A lot of these I've done at least a couple of times over a few years' time, and they have remained fairly consistent.

The reason I did a lot of these tests was to find the common threads and patterns, as I would not want to just rely on one test.

I've dedicated a notebook in which I've been keeping the results and tracking connections, but with the process you have refined and shared up here, I should be able to connect some of the dots better and get a more useful solution.

I the past, I've looked at each test's results individually and have gone 'How do I use this in my job/project that I'm working on/business that I want to start'. But now I can use all of

I've also managed to get my wife to take some of the tests, and the results have helped me understand why she thinks and acts in certain ways (which wasn't making sense to me and was frustrating me, until the tests gave me the understanding to appreciate her strengths - which by the way compliment mine almost perfectly)

Also, you've really opened my eyes to the difference between freedom and autonomy, which then helped me understand why I've loved some of the jobs I've worked in the past, and why I've hated others. It also helped explain my internal pull towards entrepreneurship.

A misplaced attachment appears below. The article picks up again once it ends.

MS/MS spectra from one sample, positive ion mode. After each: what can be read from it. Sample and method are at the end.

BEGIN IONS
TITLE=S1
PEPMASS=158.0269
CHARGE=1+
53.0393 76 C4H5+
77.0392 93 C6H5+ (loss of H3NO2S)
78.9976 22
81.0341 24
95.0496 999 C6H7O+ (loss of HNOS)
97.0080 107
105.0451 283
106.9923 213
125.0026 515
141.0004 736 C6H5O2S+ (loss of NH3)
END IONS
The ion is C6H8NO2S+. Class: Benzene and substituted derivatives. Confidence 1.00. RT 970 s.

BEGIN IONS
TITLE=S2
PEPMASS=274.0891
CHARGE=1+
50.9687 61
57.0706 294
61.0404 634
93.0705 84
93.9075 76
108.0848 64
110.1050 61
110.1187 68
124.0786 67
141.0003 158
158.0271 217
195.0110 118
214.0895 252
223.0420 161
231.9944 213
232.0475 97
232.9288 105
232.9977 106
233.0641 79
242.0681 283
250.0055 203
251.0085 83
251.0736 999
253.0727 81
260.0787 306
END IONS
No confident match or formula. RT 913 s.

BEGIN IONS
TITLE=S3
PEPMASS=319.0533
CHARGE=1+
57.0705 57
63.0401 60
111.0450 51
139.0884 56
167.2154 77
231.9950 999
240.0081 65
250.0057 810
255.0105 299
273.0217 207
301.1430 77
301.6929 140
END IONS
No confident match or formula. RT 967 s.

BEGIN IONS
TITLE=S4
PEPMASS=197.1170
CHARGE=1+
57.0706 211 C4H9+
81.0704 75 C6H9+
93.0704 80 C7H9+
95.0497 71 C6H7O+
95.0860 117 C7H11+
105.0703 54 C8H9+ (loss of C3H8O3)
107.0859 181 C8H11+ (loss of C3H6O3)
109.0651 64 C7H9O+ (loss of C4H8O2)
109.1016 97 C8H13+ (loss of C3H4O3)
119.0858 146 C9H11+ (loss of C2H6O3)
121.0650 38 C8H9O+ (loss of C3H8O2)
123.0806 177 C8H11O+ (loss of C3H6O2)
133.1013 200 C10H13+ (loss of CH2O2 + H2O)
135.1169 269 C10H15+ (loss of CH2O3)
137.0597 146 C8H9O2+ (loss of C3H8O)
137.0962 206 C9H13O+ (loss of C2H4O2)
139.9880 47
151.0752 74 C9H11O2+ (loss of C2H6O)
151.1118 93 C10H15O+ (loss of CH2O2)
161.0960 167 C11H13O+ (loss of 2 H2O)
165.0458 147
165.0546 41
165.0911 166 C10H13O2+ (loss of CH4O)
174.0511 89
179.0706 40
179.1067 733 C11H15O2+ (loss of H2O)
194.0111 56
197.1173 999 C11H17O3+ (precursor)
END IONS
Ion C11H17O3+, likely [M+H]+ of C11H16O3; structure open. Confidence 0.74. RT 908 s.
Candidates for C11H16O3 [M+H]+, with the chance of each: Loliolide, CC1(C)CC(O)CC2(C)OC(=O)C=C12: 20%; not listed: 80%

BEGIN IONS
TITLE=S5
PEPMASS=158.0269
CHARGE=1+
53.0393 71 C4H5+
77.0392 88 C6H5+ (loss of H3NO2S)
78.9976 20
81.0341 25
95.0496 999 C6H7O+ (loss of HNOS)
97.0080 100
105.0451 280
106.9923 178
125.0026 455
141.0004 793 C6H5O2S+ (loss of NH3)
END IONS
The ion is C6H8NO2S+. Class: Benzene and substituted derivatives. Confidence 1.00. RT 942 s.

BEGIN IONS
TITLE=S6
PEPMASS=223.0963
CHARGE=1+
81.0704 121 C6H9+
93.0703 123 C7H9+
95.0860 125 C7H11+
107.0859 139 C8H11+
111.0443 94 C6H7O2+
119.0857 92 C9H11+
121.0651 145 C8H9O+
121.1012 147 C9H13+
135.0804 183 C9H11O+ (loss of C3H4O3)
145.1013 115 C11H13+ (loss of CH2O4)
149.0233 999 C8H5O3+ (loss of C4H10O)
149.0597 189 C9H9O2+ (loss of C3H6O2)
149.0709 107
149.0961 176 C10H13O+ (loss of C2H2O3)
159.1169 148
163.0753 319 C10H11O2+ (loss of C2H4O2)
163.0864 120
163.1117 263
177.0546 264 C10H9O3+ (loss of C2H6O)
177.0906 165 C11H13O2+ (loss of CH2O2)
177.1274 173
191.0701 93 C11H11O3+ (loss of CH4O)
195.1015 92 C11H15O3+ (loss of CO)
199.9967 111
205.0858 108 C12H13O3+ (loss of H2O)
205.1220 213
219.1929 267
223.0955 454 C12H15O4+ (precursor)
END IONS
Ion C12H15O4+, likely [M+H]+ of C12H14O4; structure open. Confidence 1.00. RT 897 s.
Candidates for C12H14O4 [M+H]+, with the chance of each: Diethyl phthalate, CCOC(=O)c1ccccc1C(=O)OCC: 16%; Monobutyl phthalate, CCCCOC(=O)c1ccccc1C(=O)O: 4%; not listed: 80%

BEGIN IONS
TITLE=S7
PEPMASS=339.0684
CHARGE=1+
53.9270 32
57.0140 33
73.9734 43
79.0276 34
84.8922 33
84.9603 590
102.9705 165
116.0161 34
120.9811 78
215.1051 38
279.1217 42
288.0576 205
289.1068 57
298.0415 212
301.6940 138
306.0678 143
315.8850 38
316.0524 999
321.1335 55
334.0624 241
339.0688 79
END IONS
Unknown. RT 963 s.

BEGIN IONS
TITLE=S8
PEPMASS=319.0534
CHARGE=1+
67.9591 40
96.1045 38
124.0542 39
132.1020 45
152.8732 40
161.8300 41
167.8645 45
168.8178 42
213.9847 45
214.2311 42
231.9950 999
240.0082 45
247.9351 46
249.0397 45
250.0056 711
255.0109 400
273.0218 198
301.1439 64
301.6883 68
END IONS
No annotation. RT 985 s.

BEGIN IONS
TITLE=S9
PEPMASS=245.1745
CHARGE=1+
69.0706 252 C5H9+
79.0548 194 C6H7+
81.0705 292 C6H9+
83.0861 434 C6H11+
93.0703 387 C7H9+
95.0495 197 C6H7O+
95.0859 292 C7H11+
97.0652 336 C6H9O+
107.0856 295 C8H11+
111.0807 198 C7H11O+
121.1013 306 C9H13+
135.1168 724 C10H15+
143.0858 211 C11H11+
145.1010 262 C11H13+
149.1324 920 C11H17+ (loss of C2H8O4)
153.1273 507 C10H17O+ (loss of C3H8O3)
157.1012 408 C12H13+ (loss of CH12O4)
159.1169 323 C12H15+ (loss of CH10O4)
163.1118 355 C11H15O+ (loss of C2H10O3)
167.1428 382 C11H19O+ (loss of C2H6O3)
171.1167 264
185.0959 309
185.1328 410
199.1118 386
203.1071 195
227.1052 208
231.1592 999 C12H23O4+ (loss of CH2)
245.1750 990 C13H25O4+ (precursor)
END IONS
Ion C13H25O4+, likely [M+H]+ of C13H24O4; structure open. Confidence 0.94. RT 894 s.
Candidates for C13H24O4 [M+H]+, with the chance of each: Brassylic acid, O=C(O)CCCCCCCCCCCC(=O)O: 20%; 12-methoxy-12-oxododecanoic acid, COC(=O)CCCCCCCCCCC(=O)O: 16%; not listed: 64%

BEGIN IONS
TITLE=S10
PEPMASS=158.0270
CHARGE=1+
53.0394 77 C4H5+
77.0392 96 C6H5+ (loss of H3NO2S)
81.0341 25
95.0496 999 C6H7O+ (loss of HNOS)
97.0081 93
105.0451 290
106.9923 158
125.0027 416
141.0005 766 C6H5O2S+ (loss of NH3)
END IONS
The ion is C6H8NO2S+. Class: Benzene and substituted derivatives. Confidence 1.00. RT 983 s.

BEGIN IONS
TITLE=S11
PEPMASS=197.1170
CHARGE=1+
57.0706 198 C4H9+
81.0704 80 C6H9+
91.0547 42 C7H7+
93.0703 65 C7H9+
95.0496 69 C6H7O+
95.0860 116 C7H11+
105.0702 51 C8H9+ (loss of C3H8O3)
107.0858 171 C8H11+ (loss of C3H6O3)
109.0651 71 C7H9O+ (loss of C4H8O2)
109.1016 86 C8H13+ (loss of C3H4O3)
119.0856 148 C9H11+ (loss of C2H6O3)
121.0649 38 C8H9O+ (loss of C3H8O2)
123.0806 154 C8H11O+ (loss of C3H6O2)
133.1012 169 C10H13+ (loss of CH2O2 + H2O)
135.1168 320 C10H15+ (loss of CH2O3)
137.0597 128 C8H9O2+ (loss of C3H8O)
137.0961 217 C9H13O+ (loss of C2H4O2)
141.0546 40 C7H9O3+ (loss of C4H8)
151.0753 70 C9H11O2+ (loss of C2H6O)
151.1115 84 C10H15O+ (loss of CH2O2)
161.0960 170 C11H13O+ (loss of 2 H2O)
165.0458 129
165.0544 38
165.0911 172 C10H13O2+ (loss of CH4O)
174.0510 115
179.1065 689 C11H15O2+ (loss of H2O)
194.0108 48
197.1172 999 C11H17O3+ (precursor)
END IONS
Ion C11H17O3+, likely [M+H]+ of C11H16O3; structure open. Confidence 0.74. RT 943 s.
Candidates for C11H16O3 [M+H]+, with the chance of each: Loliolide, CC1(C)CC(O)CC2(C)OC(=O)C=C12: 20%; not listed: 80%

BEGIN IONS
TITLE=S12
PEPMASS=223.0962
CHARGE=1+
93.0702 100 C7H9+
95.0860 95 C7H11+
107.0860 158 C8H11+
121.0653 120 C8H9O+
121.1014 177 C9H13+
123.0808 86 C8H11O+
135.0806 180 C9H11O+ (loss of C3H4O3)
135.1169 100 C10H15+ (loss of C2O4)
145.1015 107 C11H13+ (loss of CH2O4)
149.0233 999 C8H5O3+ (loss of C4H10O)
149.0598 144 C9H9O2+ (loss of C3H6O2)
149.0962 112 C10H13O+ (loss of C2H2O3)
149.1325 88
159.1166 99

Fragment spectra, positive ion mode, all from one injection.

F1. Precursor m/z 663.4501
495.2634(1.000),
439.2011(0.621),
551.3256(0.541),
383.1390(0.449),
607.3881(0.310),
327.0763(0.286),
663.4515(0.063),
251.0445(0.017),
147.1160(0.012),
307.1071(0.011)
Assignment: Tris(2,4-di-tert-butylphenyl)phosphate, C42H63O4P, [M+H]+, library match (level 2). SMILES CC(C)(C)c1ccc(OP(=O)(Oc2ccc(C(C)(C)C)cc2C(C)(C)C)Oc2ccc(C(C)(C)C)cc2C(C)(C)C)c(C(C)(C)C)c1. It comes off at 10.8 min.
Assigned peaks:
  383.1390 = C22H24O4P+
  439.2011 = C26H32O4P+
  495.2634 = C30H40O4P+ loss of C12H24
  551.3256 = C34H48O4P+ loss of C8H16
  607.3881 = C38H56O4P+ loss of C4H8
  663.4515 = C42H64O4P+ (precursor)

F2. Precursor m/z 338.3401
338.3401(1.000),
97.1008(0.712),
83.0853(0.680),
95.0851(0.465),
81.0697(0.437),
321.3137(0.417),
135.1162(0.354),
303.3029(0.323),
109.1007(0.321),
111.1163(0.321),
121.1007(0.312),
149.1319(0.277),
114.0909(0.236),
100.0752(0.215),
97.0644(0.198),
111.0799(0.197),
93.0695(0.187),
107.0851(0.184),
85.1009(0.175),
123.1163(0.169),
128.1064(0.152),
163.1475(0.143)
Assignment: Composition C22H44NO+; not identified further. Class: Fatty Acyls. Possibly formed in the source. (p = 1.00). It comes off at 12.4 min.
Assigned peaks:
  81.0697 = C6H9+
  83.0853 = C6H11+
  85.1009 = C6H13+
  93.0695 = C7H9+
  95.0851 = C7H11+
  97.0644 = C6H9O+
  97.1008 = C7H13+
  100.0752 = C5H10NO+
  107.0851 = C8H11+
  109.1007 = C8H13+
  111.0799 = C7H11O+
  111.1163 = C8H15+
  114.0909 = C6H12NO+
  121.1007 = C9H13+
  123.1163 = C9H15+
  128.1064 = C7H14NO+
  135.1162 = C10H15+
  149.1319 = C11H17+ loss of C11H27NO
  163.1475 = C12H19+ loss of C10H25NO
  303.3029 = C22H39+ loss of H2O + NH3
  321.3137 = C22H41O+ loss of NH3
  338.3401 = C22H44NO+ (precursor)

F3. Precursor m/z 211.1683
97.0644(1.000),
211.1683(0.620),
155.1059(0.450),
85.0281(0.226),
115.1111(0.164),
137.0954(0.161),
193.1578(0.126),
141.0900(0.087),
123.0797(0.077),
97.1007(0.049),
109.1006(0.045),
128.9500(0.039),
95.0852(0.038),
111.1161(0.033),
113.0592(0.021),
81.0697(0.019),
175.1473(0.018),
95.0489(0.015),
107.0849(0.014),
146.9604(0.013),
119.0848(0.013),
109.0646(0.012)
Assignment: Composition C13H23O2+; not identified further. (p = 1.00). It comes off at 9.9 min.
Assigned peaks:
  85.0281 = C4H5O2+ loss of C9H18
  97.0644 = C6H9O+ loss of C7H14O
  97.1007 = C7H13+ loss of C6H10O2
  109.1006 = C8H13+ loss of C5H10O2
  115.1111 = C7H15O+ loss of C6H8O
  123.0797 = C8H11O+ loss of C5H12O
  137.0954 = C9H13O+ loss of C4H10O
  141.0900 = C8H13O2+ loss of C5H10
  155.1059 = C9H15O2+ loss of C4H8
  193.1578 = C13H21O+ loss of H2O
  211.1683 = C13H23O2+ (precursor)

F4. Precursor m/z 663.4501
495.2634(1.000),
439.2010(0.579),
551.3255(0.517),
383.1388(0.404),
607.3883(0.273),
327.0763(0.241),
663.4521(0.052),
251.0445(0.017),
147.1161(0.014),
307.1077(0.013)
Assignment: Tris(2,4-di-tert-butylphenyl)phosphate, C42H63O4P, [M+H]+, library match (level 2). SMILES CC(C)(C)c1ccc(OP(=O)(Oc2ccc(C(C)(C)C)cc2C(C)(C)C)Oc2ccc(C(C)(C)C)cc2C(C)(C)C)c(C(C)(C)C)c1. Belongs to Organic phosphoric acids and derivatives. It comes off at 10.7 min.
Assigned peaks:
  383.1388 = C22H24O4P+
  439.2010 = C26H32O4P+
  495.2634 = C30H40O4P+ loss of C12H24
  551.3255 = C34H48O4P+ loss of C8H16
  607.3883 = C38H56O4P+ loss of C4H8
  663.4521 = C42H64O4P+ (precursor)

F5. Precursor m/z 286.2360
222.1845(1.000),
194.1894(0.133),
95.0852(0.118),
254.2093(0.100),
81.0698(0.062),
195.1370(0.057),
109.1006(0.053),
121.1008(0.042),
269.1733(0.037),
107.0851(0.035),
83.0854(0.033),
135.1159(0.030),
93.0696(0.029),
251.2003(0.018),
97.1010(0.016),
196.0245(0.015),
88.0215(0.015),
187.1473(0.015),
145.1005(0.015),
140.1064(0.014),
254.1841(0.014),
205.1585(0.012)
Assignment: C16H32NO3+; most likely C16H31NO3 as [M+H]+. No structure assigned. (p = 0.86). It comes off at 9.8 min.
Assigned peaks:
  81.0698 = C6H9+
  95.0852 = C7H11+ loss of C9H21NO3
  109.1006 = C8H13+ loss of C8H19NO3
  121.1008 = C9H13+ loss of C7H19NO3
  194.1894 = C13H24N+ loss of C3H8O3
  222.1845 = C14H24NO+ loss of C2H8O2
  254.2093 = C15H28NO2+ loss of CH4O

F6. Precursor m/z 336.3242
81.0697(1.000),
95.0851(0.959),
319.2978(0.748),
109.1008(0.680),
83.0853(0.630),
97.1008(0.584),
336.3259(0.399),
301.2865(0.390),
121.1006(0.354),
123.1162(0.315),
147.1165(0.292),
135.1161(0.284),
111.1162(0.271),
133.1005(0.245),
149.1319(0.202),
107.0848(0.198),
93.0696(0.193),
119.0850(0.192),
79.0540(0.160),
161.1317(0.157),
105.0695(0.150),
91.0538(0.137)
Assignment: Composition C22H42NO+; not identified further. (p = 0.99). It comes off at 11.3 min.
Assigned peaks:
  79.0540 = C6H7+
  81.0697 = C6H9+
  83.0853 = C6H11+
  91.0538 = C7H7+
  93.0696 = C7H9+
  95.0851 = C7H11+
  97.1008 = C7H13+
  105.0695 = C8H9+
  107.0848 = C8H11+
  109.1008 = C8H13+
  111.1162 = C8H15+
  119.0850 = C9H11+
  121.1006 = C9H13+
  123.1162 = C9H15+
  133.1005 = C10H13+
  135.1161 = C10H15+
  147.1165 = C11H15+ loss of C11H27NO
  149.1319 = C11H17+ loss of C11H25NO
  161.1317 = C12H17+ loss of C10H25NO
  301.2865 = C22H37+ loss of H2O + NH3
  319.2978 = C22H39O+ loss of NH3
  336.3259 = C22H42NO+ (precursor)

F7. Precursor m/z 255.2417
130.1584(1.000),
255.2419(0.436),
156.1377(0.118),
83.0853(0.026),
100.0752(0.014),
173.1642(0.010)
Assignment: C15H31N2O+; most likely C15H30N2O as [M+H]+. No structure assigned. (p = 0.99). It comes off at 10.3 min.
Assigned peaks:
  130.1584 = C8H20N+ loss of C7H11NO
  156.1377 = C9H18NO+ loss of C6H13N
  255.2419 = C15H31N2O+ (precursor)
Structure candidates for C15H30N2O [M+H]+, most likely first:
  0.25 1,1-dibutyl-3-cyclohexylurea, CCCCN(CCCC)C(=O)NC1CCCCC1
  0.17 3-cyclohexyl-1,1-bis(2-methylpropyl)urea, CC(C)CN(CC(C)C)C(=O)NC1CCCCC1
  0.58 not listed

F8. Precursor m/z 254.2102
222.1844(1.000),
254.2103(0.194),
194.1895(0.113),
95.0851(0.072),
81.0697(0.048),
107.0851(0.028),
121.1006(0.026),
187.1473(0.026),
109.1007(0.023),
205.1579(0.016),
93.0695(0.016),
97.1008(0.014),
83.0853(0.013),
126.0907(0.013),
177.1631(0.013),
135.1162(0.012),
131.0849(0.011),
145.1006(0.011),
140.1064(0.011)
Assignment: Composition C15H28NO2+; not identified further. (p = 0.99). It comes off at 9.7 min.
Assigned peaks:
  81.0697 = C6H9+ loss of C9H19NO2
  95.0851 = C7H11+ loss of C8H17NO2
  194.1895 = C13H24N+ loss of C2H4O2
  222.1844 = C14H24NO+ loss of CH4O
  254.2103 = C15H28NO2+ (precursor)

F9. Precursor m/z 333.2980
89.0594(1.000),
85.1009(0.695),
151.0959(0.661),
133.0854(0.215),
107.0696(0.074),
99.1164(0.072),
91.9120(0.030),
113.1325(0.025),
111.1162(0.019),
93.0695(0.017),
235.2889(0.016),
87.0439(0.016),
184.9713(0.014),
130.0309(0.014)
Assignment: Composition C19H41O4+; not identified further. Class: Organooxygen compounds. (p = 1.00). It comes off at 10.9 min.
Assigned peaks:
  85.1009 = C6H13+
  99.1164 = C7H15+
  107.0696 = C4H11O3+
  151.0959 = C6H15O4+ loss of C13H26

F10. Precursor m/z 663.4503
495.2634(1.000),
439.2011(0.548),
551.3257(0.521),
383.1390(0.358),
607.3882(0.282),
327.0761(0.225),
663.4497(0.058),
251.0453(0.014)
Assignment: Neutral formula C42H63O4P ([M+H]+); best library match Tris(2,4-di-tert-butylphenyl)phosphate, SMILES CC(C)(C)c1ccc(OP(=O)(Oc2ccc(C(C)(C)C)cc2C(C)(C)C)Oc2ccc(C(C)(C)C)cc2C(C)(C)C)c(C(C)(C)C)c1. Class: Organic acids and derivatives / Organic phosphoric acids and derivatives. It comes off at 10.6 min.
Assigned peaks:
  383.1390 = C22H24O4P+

Thanks again.

Much appreciate what you have shared here (TFLF) in various threads.

Ben.
 

eliquid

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Thank you from the bottom of my heart, for taking the time, and having the courage to open up so much and share your results, process and journey.

Your welcome

Just wondering if you have ever taken the Kolbe A Index and/or the Wealth Dynamics test?

Haven't, but I will mark them down later in the year to try

Also, have you looked into your 'core beliefs' to see how they are influencing you and choices you make. I've found the concept of it interesting and am working on figuring mine out to see how they've influenced my actions and results thus far, and how I can change them to help me achieve the results that I want to in the future.

So this is a bit of back and forth, but for a long time I didn't really know my core beliefs.

I mean, I had these internal gut reactions and feelings.. but I didn't have a name for them or a process. I was just walking around like a mouth breathing sheep for a while. The whole time though, I knew something was off and wrong, that I was unhappy and depressed.. this was me at least knowing this wasn't the lifestyle I wanted.

That lead me to figuring out the names and process for my core beliefs.

So when I look back, I can see the mistakes I made by not knowing or following.

Now, from the point of knowing my beliefs going forward.. I can say they are influencing my choices.

How?

I constantly look at my values all the time. I have to make sure I don't lose focus on them and I have to make sure everyday my gut check feels right about them ( or else it might be time for a change ).

Then I look at my mission statement and remind myself whatever I am doing has to align with that.

Do I get off track? Sure!